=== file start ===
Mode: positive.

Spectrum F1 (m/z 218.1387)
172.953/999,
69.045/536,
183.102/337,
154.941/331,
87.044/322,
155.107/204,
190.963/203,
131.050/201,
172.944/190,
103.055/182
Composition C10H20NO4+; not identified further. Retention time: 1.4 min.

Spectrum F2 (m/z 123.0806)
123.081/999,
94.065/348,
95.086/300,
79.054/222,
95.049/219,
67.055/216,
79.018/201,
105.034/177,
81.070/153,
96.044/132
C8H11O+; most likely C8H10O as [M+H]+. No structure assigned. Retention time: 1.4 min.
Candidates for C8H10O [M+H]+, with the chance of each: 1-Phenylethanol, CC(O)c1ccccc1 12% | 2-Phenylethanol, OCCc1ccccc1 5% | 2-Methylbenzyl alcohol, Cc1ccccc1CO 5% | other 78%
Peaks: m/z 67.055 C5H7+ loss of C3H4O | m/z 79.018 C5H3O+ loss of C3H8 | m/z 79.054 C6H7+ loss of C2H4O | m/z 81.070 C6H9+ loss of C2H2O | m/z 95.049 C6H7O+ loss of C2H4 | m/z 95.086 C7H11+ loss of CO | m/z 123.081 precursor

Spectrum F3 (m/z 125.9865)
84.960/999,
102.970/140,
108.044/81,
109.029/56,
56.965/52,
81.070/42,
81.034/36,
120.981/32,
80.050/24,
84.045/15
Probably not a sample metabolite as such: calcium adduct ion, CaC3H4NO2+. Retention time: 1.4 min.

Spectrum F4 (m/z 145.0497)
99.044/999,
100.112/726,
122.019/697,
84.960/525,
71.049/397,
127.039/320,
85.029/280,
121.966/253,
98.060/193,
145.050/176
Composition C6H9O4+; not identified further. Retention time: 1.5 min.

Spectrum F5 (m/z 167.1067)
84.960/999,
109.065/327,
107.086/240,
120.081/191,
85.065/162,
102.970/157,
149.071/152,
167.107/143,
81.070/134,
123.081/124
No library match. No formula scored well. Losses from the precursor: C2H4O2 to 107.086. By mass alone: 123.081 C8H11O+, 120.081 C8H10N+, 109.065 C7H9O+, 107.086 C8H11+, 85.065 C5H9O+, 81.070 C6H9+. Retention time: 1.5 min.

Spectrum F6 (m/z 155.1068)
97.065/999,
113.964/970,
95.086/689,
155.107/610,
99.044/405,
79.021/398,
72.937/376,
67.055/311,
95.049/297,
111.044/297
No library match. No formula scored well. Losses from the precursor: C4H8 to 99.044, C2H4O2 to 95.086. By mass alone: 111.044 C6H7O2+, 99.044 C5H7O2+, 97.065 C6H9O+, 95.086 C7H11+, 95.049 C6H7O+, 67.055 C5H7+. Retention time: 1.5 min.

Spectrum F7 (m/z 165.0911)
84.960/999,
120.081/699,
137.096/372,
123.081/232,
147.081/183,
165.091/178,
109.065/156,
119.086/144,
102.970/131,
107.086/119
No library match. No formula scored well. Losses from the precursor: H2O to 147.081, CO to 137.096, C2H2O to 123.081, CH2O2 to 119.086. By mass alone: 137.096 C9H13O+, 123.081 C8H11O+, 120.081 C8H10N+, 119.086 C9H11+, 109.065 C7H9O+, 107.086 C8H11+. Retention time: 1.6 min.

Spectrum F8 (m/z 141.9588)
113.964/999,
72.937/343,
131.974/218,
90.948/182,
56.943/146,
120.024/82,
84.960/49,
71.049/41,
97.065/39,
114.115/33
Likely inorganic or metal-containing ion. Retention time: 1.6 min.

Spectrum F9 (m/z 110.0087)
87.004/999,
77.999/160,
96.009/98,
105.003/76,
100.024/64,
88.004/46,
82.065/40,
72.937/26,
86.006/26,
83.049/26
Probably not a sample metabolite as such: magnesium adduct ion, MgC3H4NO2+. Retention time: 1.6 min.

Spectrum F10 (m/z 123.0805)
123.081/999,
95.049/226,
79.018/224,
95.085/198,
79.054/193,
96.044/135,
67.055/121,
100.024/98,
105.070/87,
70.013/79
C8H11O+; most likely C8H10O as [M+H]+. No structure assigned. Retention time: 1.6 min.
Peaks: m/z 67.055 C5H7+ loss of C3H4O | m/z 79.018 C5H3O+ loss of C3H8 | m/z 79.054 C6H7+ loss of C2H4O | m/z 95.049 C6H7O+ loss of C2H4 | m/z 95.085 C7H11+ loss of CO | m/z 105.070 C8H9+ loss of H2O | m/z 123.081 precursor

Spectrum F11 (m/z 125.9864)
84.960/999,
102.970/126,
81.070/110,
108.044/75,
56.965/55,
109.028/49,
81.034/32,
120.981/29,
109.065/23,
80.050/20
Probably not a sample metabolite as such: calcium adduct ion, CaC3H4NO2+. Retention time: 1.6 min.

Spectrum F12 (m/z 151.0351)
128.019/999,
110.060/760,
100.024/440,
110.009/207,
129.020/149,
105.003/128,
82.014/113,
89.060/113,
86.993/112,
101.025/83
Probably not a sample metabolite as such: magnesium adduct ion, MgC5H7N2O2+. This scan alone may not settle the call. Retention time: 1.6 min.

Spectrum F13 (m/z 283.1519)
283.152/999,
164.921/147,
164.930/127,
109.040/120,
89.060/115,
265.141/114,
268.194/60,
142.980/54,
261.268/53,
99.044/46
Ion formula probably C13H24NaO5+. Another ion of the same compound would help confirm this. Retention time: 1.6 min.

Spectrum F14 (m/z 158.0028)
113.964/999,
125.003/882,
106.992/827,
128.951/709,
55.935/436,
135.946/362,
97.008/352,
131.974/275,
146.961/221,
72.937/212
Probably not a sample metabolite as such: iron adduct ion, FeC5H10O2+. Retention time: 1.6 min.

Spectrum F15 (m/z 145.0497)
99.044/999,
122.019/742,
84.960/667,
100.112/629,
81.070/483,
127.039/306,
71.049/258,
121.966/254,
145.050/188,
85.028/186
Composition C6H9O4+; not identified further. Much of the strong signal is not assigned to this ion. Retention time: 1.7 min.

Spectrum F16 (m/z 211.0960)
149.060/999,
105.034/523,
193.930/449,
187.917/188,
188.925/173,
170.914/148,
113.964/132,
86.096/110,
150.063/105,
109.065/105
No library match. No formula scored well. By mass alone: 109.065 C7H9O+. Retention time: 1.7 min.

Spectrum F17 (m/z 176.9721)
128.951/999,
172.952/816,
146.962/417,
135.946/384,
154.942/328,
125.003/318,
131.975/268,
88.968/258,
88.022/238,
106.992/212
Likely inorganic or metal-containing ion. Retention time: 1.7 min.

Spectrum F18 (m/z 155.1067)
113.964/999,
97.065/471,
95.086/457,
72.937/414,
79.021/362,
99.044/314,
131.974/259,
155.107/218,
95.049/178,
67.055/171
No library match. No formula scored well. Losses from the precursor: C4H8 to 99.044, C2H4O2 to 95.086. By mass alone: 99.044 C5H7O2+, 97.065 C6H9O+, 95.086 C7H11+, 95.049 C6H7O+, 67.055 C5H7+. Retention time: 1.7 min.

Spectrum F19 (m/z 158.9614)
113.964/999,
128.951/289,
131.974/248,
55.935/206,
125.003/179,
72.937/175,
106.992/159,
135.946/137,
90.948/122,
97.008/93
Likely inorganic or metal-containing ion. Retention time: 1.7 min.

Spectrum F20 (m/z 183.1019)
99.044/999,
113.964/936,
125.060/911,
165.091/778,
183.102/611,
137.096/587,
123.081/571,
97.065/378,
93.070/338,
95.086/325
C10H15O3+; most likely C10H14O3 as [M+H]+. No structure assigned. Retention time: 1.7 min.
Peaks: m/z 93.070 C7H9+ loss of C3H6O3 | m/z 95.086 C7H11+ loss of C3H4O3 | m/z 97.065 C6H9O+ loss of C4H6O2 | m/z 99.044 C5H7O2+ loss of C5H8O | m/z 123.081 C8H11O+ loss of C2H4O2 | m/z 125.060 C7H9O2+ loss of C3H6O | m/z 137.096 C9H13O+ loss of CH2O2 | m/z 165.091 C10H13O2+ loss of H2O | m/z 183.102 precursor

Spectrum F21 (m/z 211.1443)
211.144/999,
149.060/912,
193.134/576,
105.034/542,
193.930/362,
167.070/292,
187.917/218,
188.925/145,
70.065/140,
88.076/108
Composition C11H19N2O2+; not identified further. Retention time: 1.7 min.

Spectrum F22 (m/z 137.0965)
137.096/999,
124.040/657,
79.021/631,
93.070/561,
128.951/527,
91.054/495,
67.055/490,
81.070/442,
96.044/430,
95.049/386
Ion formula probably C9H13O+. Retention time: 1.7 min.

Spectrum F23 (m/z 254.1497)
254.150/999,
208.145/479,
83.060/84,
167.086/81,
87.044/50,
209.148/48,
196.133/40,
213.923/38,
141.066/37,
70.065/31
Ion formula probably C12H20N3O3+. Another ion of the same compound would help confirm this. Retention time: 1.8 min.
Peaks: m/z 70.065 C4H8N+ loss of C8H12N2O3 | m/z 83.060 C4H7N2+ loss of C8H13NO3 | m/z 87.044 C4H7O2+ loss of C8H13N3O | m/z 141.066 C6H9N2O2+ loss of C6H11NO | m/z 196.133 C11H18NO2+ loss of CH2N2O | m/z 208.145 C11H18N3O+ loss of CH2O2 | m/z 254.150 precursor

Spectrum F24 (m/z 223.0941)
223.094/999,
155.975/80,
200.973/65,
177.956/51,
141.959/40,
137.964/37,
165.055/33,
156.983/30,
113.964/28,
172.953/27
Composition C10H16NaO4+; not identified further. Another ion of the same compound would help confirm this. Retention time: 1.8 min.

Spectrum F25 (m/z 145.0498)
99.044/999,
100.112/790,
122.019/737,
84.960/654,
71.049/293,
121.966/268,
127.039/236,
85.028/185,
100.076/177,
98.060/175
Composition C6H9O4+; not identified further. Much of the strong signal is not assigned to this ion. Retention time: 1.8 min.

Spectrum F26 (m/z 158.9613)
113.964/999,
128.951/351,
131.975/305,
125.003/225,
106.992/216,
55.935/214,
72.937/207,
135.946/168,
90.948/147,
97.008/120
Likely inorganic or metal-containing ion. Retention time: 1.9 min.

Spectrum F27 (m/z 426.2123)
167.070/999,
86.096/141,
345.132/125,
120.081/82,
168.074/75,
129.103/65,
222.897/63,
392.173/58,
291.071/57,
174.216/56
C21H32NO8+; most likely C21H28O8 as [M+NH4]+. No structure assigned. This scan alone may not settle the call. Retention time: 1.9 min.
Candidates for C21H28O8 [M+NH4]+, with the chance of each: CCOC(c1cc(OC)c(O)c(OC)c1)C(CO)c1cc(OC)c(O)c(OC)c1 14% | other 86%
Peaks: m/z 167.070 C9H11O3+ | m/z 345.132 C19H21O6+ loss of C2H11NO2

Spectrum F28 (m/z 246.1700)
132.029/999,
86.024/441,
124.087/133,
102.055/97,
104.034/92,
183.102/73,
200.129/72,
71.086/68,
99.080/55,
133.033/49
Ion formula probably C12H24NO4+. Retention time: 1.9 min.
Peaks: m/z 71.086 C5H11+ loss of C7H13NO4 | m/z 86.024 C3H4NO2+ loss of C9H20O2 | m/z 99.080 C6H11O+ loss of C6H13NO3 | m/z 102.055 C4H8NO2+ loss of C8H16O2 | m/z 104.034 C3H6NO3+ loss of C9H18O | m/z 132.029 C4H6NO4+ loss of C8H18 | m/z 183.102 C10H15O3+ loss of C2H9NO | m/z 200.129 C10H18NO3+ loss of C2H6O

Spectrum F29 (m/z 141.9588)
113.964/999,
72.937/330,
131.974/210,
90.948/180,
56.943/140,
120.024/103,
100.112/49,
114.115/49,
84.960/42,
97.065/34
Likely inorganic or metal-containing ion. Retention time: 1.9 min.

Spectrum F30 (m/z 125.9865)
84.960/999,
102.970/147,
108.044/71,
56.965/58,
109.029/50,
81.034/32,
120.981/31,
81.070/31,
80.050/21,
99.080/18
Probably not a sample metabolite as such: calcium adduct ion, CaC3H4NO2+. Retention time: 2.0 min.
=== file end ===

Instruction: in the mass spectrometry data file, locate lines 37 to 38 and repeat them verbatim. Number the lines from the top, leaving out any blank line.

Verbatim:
80.050/24,
84.045/15